Skip to main content
off the charts

State Millionaires’ Taxes Can Advance Racial Justice

States can help reverse the harmful legacy of racism and racial discrimination by changing how they raise and spend money. Robust public investments in schools, health care, and infrastructure can create more opportunities for people of color. One way states can raise the needed revenue is by creating or strengthening “millionaires’ taxes” – higher tax rates at high income levels, as our recent report explained.

Most state tax systems deepen racial and ethnic inequities because they fall harder on lower-income households, which are disproportionately households of color. Twenty-two percent of the nation’s households are Black or Latinx, but they make up 28 percent of the nation’s poorest households. And in 45 states, lower-income households pay a larger share of their income in state and local taxes than high-income households.

Millionaires’ taxes can help address this problem. They can raise substantial revenue for public services by asking more of those at the top, a group that’s disproportionately white. White families are three times likelier than Black and Latinx families to be in the top 1 percent, according to a report by Prosperity Now and the Institute on Taxation and Economic Policy (see graph).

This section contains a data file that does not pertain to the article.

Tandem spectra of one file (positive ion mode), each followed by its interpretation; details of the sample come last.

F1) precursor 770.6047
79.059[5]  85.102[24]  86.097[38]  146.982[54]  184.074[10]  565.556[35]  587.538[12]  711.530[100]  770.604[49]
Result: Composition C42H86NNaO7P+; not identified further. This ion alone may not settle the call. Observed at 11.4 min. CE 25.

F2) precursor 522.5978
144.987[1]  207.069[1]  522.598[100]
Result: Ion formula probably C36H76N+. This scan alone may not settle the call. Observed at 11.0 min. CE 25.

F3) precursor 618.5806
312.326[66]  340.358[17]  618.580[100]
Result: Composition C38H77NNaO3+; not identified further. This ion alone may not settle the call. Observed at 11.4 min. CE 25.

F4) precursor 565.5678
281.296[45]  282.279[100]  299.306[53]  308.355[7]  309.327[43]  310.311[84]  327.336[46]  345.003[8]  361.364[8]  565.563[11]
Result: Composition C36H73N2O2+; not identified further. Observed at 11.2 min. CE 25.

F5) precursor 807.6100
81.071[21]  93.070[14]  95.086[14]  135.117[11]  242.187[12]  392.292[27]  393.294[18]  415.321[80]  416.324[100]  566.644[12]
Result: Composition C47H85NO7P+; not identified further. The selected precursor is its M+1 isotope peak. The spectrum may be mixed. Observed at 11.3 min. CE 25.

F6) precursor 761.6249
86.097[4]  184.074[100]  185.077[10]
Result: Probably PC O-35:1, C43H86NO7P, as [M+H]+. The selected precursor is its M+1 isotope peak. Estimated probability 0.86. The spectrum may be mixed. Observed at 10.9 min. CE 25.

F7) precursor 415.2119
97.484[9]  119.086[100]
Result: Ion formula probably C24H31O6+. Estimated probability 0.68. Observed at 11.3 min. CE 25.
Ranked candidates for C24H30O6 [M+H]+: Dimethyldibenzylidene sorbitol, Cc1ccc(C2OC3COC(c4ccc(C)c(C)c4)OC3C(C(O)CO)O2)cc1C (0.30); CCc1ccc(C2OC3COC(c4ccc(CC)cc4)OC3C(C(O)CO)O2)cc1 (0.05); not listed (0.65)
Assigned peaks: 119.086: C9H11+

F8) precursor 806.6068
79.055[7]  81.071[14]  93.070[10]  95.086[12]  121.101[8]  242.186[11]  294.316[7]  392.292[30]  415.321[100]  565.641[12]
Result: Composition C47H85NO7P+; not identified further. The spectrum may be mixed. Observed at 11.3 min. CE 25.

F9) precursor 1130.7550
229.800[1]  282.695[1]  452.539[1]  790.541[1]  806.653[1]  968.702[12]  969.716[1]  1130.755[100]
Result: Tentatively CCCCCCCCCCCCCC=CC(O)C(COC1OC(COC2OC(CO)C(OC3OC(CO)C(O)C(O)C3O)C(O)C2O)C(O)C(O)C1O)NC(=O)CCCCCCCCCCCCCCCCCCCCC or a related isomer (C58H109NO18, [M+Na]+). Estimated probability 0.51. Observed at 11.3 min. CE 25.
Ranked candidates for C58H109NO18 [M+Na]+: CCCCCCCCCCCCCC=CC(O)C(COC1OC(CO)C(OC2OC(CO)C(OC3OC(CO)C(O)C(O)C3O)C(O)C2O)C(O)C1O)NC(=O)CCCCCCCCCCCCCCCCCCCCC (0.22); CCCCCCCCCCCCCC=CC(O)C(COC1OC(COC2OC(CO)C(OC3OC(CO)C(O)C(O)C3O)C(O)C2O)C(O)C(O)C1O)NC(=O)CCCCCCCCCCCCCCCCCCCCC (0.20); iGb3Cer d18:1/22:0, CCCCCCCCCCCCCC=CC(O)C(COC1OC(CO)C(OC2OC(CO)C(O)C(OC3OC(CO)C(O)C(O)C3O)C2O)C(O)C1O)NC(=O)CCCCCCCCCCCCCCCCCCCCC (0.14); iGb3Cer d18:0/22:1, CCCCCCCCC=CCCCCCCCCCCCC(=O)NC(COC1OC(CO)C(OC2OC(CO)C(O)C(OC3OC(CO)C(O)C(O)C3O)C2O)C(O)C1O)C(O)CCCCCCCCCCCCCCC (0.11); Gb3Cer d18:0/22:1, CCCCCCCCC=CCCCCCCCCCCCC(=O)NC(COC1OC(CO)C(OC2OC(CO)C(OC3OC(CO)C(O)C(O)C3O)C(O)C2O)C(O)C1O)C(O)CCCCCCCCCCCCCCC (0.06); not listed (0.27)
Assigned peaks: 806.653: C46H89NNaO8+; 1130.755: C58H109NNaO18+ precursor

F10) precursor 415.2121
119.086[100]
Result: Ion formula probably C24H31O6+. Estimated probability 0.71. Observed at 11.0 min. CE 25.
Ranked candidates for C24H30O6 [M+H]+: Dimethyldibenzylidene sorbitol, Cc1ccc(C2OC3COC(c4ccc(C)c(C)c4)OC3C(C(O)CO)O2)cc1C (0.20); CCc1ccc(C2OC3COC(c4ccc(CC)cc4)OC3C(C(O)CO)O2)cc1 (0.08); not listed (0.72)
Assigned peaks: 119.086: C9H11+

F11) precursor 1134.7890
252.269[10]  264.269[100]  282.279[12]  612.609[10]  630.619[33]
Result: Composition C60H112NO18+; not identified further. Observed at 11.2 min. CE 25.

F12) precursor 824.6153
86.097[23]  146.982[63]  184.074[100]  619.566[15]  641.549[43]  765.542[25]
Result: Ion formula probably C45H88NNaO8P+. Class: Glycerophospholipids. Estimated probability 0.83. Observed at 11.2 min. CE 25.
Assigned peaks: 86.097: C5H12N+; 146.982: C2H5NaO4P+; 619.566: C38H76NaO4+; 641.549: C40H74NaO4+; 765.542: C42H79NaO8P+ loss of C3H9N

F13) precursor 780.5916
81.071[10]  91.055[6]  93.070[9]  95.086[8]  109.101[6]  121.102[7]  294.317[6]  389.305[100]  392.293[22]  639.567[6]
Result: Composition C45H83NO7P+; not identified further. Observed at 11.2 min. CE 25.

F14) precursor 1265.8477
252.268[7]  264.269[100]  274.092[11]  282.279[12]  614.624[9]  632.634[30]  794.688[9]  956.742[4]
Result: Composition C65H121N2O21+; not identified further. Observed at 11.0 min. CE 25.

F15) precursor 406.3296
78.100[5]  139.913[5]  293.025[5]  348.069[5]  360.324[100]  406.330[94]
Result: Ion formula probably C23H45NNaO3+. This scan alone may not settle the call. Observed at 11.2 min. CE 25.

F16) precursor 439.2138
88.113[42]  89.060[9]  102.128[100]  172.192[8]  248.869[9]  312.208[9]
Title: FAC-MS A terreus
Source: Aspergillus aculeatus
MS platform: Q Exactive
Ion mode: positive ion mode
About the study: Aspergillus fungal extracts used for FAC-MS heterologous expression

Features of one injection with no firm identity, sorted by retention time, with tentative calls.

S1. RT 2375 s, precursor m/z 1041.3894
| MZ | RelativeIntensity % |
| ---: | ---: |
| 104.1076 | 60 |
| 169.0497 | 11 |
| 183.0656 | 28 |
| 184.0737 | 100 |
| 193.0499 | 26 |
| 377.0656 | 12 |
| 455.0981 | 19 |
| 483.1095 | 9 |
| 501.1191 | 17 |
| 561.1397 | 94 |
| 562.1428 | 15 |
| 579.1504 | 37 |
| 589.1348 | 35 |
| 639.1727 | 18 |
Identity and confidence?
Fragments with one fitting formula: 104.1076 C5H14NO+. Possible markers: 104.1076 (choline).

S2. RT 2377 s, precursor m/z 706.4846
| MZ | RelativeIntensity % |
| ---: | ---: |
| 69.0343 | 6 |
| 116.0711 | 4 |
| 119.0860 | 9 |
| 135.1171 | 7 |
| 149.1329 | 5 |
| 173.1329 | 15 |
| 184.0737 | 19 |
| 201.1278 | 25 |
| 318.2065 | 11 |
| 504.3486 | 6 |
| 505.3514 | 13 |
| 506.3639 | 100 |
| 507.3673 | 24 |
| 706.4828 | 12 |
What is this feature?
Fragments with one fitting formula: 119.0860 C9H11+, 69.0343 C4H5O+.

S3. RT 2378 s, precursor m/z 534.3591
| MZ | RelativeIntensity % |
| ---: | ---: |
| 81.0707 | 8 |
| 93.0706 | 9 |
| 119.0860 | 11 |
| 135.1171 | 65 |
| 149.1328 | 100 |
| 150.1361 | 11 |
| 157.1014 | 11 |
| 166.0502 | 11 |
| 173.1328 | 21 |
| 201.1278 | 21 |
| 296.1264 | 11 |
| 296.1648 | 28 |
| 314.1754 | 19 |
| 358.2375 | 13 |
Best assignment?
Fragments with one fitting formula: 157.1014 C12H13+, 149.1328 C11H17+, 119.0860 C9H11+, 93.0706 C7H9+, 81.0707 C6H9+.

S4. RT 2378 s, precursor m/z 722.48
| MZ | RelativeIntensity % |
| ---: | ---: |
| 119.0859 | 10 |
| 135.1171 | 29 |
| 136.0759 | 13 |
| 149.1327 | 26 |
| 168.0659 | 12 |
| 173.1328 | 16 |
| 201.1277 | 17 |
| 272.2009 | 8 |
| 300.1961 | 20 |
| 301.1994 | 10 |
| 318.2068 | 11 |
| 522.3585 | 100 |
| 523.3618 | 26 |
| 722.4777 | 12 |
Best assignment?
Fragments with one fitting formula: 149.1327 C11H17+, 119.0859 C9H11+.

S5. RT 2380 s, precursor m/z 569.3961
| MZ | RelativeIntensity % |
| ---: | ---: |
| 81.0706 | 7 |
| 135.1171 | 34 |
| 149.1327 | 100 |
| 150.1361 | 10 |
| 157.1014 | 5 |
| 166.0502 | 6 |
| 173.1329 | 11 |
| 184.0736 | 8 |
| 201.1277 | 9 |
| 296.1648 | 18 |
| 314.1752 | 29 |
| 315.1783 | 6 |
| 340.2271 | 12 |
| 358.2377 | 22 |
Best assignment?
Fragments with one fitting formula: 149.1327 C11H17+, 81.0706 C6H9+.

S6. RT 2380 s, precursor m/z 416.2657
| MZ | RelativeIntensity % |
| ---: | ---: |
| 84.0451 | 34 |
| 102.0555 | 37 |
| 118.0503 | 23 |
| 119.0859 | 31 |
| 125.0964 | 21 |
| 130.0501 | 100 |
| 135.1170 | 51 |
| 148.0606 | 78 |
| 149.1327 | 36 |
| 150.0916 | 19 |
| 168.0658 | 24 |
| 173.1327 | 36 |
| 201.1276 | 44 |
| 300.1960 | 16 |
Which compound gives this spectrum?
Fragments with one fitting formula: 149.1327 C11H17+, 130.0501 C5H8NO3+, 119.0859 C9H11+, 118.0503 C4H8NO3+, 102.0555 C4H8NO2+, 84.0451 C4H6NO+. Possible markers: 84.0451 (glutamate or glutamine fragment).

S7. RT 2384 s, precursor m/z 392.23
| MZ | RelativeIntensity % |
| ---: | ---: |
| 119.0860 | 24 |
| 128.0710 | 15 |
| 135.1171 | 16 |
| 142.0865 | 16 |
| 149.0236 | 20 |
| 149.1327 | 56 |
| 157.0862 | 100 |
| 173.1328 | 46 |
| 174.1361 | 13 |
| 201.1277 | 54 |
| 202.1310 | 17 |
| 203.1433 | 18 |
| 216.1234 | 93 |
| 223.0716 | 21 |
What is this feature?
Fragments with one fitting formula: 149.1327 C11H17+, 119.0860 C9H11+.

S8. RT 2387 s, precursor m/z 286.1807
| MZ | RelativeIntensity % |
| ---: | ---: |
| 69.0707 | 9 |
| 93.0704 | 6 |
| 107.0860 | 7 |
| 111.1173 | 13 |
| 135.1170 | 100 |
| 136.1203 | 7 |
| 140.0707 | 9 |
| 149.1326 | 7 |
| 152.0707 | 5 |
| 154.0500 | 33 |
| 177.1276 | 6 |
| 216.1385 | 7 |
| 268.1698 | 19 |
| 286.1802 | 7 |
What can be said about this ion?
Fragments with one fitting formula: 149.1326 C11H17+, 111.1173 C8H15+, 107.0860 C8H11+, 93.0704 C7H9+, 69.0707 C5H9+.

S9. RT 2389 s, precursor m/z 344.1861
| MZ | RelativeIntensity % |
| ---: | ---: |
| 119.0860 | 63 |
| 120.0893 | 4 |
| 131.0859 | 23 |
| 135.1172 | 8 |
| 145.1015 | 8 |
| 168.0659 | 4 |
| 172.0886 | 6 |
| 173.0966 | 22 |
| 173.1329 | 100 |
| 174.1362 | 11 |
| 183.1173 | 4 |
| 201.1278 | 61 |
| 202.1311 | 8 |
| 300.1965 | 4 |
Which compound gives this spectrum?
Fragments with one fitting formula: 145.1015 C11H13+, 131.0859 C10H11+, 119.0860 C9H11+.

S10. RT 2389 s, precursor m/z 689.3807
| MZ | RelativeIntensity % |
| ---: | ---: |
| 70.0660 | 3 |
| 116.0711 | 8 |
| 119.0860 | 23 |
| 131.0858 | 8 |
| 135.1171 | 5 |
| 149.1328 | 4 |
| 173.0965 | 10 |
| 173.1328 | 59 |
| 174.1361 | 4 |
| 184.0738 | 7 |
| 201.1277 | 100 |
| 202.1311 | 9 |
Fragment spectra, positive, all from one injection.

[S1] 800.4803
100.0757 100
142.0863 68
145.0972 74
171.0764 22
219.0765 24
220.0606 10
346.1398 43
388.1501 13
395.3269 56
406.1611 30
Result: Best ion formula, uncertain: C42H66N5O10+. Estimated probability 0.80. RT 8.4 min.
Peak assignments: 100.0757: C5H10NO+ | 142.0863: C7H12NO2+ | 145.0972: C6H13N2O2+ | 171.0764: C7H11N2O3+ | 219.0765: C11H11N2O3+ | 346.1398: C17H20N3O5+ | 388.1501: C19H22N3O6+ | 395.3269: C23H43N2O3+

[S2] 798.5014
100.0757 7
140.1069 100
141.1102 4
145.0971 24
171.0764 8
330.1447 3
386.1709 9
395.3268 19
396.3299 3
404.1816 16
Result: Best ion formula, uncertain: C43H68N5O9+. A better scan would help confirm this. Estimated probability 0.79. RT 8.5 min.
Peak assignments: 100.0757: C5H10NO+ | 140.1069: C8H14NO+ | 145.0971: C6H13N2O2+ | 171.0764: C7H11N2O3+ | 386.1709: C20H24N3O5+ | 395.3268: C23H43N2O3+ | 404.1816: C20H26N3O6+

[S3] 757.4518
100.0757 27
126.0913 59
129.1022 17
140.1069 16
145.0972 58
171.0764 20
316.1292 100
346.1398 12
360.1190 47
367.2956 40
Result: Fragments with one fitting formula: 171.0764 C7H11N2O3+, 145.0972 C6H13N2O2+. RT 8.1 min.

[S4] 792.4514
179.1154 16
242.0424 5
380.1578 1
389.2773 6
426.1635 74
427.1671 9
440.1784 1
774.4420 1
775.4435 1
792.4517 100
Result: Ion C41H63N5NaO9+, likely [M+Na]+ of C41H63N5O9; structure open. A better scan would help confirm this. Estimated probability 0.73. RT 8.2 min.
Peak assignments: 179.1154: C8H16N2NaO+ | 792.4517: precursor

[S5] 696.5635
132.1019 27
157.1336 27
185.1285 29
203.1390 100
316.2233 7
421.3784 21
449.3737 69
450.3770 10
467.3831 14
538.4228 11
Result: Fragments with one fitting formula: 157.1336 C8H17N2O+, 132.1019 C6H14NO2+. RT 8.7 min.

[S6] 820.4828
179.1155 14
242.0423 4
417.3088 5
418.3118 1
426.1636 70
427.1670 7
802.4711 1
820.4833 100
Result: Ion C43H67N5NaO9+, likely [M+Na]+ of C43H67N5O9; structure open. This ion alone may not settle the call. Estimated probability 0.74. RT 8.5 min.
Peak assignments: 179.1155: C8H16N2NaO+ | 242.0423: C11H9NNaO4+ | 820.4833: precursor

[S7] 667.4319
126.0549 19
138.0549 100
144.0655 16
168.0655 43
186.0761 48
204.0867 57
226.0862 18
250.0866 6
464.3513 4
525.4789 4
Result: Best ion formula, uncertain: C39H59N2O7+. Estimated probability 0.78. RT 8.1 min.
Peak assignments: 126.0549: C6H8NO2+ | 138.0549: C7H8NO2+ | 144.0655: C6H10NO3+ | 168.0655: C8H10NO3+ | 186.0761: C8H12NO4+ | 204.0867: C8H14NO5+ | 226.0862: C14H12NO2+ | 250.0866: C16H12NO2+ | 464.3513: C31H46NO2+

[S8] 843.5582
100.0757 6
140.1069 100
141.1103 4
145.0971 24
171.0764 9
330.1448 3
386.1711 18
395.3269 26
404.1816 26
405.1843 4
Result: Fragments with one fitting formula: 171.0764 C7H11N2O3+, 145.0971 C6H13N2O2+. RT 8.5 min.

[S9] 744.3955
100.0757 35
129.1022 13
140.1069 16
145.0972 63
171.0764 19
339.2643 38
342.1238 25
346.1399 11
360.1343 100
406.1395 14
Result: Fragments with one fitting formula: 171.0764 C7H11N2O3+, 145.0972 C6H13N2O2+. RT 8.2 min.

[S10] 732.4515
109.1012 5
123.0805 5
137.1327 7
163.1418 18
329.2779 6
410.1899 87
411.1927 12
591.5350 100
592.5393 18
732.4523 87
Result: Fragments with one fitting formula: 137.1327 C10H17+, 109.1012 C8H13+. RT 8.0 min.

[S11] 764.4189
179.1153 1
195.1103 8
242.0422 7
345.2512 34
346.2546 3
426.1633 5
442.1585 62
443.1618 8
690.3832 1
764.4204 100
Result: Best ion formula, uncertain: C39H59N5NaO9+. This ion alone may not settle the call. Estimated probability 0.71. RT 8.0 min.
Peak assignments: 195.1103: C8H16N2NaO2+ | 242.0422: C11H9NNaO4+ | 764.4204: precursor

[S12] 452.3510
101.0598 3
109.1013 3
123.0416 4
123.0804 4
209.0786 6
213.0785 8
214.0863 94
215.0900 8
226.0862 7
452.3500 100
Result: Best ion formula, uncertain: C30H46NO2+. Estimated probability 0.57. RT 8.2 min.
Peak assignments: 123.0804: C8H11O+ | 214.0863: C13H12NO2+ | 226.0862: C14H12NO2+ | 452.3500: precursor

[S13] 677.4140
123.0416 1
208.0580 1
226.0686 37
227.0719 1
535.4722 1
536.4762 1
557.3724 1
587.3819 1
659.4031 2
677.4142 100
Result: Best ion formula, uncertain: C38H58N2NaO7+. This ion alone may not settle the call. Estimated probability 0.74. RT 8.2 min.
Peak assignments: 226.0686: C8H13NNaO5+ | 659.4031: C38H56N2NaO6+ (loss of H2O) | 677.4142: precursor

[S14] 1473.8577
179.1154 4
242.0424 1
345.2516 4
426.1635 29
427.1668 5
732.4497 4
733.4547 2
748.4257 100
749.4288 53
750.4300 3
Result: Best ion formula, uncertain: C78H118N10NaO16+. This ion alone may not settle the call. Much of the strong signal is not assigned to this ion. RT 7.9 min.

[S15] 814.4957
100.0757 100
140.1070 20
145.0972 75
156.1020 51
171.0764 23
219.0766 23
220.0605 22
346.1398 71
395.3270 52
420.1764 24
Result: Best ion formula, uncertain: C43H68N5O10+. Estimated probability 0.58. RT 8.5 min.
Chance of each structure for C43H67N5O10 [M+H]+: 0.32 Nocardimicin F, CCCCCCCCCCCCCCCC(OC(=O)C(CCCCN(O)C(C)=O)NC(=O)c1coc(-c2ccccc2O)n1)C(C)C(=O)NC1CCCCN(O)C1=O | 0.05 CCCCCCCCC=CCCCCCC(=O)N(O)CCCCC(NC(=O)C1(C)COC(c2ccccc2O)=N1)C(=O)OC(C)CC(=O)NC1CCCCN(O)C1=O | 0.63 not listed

Wealth accumulates over time and over generations, so its current distribution partly reflects the cumulative impact of longstanding racial discrimination. The wealthiest 10 percent of white households own nearly two-thirds of the nation’s wealth; people of color comprise 35 percent of all households but own just 13 percent of the wealth.

States can reduce these racial disparities by making their tax codes more equitable with a millionaires’ tax. A dozen states have done so since 2000, and several others may do so in the near future. Lawmakers in Illinois, Maine, New Jersey, New Mexico, and New York are all considering raising personal income tax rates on top earners.

Targeted tax increases can provide funds to improve schools in low-income communities of color, strengthen safer water systems and other public infrastructure (which is often neglected in these communities), expand access to affordable health care, and make other investments that reduce racial and ethnic inequities and help build an economy whose benefits are more widely shared.

One example is Minnesota, which in 2013 adopted a new income tax rate on high incomes and used part of the revenue to help more low-income children attend high-quality preschool, disproportionately benefiting families of color.

And in California, a millionaires’ tax that voters approved in 2012 generated billions in new revenue for public schools. When paired with the state’s innovative reform to its K-12 funding formula, the funds bolstered investment in communities of color and districts with many disadvantaged students, particularly English learners, foster youth, and students from low-income families.